Recently, the City of Baltimore has changed it's laws to require crisis pregnancy centers to post signage out front stating that they will not perform abortions. Planned parenthood locations or other clinics which do perform abortions are not required to post signage stating that they do provide abortions. This clear case of discrimination has, understandably, angered many in the pro-life community in Maryland. The Baltimore Archdiocese appears to be the first willing to stand against it - and is filing suit against the City of Baltimore on behalf of one of the oldest crisis pregnancy centers in the nation, the Greater Baltimore Center for Pregnancy Concerns. The Washington Times has more on the situation. Here's an excerpt from the article:
The Archdiocese of Baltimore has filed a lawsuit on behalf of the country's oldest crisis pregnancy center, claiming the city has enacted a biased ordinance that discriminates against pro-life organizations.For the record, the CPC's website is pretty clear where they fall on the issue of abortion. I don't see any deception there. The City of Baltimore has no reason to force them to post signs that they clearly know will turn people away from the CPC.
In a lawsuit filed last week in federal court, the archdiocese took on a new city ordinance - which had heavy backing from pro-choice and feminist groups - that requires crisis pregnancy centers (CPCs) to post prominent signs stating they do not dispense contraception nor perform abortions. According to the archdiocese, it is the first such ordinance in the country...As the country's oldest CPC founded in 1980, the Greater Baltimore Center has two other locations: its main offices at 2418 St. Paul St. downtown and a third at St. Rita's Church in Baltimore County, which is not affected by the ordinance. According to archdiocesan spokesman Sean Caine, the center's three locations see a combined 1,200 visitors a year, in addition to about 8,000 people annually via a hot line.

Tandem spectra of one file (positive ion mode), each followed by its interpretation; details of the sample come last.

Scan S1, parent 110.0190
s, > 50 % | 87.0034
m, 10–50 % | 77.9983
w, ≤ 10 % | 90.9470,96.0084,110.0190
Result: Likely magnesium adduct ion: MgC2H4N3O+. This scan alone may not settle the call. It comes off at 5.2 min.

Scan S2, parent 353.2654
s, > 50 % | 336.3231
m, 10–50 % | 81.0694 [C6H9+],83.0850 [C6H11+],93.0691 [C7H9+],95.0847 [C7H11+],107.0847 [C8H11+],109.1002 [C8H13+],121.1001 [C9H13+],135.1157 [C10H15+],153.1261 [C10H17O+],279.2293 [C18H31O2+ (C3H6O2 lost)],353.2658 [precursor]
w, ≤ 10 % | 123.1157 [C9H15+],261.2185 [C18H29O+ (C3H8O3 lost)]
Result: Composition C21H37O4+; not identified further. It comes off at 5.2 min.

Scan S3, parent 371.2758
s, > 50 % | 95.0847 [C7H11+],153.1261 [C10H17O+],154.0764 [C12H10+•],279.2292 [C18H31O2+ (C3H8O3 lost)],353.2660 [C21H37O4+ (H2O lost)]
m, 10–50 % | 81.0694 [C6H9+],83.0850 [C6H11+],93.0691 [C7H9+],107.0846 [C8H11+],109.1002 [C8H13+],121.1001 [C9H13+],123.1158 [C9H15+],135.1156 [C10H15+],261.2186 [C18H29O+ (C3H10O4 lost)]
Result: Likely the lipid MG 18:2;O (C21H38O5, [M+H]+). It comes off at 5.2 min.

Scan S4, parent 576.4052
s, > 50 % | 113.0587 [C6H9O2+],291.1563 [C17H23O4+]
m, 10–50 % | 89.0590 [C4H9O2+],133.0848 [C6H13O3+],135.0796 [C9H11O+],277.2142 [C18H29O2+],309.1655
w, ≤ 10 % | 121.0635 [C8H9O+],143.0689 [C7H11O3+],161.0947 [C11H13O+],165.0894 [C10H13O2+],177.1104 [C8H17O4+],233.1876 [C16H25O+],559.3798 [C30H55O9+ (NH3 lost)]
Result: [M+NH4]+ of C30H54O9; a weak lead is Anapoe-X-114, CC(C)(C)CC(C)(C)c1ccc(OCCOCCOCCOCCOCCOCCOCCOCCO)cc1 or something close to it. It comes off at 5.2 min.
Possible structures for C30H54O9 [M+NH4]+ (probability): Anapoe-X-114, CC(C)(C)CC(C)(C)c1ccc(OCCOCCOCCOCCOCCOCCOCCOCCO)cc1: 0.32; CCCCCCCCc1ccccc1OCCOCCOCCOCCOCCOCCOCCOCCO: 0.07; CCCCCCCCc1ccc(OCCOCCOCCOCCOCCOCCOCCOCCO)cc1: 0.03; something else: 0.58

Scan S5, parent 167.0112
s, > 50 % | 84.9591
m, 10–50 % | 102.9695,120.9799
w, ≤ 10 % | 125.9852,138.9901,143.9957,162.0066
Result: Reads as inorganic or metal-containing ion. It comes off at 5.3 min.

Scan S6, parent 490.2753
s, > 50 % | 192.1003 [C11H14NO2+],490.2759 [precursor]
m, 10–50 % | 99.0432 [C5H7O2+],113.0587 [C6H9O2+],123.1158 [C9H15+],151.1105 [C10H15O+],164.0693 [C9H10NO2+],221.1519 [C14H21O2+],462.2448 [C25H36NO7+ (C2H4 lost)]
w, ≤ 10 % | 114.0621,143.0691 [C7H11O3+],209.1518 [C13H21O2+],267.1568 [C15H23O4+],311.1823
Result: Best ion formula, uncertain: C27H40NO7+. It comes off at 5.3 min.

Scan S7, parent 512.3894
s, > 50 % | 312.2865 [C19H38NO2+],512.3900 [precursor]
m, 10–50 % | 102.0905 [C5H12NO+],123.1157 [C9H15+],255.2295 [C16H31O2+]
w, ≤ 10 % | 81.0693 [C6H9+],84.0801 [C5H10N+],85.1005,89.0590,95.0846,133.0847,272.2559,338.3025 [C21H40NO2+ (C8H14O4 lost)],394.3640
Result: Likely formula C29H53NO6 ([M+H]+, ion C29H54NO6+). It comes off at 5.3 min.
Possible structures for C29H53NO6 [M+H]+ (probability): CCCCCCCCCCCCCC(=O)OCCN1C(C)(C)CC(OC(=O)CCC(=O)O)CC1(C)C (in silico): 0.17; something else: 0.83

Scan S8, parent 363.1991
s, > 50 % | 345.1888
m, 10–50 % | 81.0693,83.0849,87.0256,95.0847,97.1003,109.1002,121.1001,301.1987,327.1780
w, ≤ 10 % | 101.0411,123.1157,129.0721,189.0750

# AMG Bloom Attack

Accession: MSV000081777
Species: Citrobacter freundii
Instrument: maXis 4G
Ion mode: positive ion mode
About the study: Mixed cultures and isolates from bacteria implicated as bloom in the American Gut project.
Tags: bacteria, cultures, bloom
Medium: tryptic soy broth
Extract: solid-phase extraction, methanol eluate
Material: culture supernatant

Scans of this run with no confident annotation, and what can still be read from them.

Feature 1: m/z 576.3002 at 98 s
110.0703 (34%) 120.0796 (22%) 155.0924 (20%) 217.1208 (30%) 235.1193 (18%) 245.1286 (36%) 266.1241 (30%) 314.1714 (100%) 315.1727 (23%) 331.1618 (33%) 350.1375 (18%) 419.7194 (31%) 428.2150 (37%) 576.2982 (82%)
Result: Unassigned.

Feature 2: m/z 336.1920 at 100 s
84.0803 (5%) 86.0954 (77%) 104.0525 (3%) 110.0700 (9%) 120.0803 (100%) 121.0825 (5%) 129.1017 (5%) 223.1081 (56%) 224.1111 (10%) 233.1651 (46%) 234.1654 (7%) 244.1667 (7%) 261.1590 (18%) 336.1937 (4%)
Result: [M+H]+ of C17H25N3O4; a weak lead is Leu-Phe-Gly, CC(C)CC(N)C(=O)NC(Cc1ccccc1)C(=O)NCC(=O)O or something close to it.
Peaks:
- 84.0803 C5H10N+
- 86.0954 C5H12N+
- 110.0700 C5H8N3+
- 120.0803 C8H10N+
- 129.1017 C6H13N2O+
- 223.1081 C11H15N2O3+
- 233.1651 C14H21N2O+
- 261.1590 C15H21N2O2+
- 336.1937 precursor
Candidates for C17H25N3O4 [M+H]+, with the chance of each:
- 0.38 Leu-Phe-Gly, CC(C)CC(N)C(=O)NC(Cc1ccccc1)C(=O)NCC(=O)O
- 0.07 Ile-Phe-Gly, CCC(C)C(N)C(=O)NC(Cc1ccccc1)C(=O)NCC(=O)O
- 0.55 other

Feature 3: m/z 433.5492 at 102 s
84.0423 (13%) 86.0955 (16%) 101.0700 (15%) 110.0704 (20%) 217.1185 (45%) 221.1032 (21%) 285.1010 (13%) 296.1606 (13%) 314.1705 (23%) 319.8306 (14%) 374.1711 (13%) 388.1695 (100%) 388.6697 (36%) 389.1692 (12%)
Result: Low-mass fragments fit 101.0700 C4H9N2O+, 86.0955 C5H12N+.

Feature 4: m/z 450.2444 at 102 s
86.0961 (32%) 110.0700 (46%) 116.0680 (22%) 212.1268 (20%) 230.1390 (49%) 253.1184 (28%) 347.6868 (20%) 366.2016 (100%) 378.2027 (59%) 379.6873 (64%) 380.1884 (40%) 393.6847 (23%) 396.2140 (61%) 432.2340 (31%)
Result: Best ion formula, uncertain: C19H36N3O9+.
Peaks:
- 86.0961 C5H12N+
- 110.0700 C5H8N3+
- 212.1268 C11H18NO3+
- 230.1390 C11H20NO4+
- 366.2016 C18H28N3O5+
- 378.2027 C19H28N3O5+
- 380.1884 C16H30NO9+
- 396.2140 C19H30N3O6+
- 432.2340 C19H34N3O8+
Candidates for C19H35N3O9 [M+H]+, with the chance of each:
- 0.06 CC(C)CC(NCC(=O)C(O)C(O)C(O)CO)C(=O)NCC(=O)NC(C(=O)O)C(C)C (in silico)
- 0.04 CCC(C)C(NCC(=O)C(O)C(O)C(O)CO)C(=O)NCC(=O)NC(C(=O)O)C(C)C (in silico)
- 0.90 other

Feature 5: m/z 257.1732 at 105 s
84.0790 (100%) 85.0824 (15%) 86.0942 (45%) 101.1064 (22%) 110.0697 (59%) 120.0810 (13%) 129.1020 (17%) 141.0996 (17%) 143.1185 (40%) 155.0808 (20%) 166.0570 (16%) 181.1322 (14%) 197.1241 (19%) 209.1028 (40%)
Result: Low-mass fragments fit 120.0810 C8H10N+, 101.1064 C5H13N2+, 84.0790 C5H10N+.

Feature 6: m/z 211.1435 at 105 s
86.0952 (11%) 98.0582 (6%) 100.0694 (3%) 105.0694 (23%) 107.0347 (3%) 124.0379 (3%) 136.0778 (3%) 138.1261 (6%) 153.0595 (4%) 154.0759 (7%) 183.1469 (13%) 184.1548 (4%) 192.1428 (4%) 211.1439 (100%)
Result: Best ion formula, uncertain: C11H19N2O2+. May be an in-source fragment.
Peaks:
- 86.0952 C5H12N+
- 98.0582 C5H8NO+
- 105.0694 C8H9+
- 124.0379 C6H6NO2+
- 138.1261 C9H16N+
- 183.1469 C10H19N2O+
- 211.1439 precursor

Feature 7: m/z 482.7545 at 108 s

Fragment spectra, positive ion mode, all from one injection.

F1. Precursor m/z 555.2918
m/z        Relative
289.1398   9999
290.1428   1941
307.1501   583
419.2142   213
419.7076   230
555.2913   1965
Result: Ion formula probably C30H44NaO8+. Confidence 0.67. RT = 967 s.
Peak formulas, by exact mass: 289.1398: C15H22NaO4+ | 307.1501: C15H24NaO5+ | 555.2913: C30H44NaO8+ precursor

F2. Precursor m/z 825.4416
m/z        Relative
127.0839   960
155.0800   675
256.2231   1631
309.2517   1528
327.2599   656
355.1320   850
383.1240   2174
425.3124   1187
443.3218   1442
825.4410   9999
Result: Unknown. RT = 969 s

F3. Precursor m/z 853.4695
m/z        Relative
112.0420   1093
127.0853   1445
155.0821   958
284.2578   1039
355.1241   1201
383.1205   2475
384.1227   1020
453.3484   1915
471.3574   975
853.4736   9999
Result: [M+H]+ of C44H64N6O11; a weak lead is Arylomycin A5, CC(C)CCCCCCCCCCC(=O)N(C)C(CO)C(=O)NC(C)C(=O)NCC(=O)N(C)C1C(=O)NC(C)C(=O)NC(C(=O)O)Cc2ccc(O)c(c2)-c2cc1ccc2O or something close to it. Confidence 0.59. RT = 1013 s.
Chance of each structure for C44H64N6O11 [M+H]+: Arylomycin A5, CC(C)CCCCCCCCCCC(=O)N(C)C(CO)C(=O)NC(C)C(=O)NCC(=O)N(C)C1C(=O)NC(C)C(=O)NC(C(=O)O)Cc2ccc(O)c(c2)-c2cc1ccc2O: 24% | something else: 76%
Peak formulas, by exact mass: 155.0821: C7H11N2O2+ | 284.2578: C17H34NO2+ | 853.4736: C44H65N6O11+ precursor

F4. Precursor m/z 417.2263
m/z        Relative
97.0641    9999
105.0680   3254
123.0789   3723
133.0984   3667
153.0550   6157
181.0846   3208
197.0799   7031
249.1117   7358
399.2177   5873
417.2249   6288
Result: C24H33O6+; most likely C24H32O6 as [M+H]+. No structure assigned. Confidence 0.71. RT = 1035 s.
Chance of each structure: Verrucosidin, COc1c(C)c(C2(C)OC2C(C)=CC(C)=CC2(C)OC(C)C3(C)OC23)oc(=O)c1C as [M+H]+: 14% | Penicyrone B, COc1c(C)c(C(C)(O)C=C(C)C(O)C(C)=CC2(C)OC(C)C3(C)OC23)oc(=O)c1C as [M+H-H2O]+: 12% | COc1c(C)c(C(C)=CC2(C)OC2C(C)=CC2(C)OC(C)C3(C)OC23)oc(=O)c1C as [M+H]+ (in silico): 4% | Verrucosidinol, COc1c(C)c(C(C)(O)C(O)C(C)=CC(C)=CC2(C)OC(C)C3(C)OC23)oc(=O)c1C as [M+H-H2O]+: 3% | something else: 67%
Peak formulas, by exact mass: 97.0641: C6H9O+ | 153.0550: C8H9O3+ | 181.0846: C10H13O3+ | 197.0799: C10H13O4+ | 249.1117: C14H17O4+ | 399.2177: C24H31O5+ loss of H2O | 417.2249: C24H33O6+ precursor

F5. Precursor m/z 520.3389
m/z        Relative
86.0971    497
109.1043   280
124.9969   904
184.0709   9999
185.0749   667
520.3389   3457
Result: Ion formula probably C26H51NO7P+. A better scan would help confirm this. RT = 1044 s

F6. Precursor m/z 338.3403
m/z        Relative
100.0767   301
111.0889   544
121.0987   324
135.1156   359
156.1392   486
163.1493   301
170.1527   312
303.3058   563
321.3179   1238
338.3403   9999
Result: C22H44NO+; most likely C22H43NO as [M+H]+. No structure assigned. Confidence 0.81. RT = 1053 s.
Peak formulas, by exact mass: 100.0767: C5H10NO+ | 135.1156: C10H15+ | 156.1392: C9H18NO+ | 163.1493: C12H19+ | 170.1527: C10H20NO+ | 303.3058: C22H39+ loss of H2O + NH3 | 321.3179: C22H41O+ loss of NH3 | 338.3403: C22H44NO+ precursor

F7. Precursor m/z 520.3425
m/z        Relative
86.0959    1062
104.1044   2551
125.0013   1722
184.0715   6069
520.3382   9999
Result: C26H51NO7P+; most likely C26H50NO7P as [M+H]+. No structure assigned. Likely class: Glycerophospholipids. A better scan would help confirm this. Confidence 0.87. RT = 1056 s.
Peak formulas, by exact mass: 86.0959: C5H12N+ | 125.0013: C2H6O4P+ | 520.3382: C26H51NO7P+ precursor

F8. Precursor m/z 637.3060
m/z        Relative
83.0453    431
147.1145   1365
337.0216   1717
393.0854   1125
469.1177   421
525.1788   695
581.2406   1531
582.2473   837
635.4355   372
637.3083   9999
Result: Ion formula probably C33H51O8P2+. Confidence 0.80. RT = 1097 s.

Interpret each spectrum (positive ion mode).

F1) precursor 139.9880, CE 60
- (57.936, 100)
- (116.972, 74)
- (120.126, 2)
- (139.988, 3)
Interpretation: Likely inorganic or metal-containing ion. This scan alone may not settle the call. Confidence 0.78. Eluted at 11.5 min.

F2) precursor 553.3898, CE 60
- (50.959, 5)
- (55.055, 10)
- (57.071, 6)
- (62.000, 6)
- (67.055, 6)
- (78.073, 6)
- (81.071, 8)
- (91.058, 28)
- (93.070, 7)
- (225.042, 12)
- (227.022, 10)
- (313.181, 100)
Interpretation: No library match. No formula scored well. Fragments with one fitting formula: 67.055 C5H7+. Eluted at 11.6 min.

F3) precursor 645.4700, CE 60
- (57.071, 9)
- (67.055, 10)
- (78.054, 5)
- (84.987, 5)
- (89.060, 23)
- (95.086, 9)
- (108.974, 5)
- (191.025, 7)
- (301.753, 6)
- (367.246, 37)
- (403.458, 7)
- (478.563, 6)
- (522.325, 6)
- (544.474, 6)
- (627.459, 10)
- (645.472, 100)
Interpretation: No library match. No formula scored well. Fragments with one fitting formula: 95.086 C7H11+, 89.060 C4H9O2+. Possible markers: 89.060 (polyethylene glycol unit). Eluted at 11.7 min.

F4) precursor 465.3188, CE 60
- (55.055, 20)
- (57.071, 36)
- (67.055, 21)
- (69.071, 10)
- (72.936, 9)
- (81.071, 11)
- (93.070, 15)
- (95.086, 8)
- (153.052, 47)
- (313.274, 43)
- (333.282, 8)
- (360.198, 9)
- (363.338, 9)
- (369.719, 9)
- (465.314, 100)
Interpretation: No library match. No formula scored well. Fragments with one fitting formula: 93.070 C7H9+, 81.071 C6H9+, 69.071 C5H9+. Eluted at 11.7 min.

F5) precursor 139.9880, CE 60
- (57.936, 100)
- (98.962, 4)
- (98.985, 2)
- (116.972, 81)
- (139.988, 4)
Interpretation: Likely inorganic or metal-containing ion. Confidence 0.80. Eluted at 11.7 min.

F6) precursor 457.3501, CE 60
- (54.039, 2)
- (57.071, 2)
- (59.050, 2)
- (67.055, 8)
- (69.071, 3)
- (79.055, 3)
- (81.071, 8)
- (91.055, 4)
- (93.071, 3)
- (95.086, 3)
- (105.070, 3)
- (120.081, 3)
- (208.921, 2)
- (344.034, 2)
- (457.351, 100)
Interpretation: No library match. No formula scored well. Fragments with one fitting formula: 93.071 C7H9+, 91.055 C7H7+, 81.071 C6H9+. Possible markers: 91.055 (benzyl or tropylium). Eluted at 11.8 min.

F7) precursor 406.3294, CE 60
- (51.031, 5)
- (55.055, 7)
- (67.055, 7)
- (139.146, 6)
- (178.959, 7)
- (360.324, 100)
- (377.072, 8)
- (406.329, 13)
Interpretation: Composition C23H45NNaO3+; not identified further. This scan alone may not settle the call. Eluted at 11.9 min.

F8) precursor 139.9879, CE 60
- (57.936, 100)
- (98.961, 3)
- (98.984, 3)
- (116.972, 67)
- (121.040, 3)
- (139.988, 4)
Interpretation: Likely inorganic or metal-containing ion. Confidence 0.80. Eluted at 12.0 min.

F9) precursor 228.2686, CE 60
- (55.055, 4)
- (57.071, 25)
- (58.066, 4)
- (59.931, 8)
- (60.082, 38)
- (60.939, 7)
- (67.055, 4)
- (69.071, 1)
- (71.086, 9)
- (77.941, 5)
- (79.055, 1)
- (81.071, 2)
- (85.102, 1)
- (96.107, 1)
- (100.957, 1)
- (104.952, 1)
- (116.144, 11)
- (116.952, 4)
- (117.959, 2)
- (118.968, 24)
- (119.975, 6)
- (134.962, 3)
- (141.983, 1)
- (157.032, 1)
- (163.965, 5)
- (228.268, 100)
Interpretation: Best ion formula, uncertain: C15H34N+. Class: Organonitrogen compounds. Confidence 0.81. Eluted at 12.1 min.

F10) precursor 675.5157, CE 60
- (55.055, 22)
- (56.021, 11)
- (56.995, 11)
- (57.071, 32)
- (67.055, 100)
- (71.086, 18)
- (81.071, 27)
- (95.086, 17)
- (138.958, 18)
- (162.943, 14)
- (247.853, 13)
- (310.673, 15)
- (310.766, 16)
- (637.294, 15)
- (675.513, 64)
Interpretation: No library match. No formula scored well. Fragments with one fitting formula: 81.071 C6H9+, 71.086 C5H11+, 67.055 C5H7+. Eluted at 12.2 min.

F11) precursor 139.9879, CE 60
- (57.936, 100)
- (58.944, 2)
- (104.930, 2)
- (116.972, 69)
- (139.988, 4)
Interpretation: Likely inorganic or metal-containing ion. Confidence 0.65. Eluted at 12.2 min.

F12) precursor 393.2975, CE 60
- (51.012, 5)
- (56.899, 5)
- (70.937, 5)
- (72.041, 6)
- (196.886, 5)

The ordinance was introduced in 2009 by then-City Council President Stephanie Rawlings-Blake who has since become the mayor of Baltimore and is one of the defendants named in the lawsuit. She will also be the honored guest at Planned Parenthood of Maryland's gala fundraiser Thursday night at the Tremont Grand Hotel in Baltimore.
The ordinance requires that a "limited-service pregnancy center" posts an easily readable sign in English and Spanish stating that the center does not offer abortion and birth control services, nor does it provide referrals.
Centers that fail to comply within 10 days of being cited could be fined up to $150 per diem.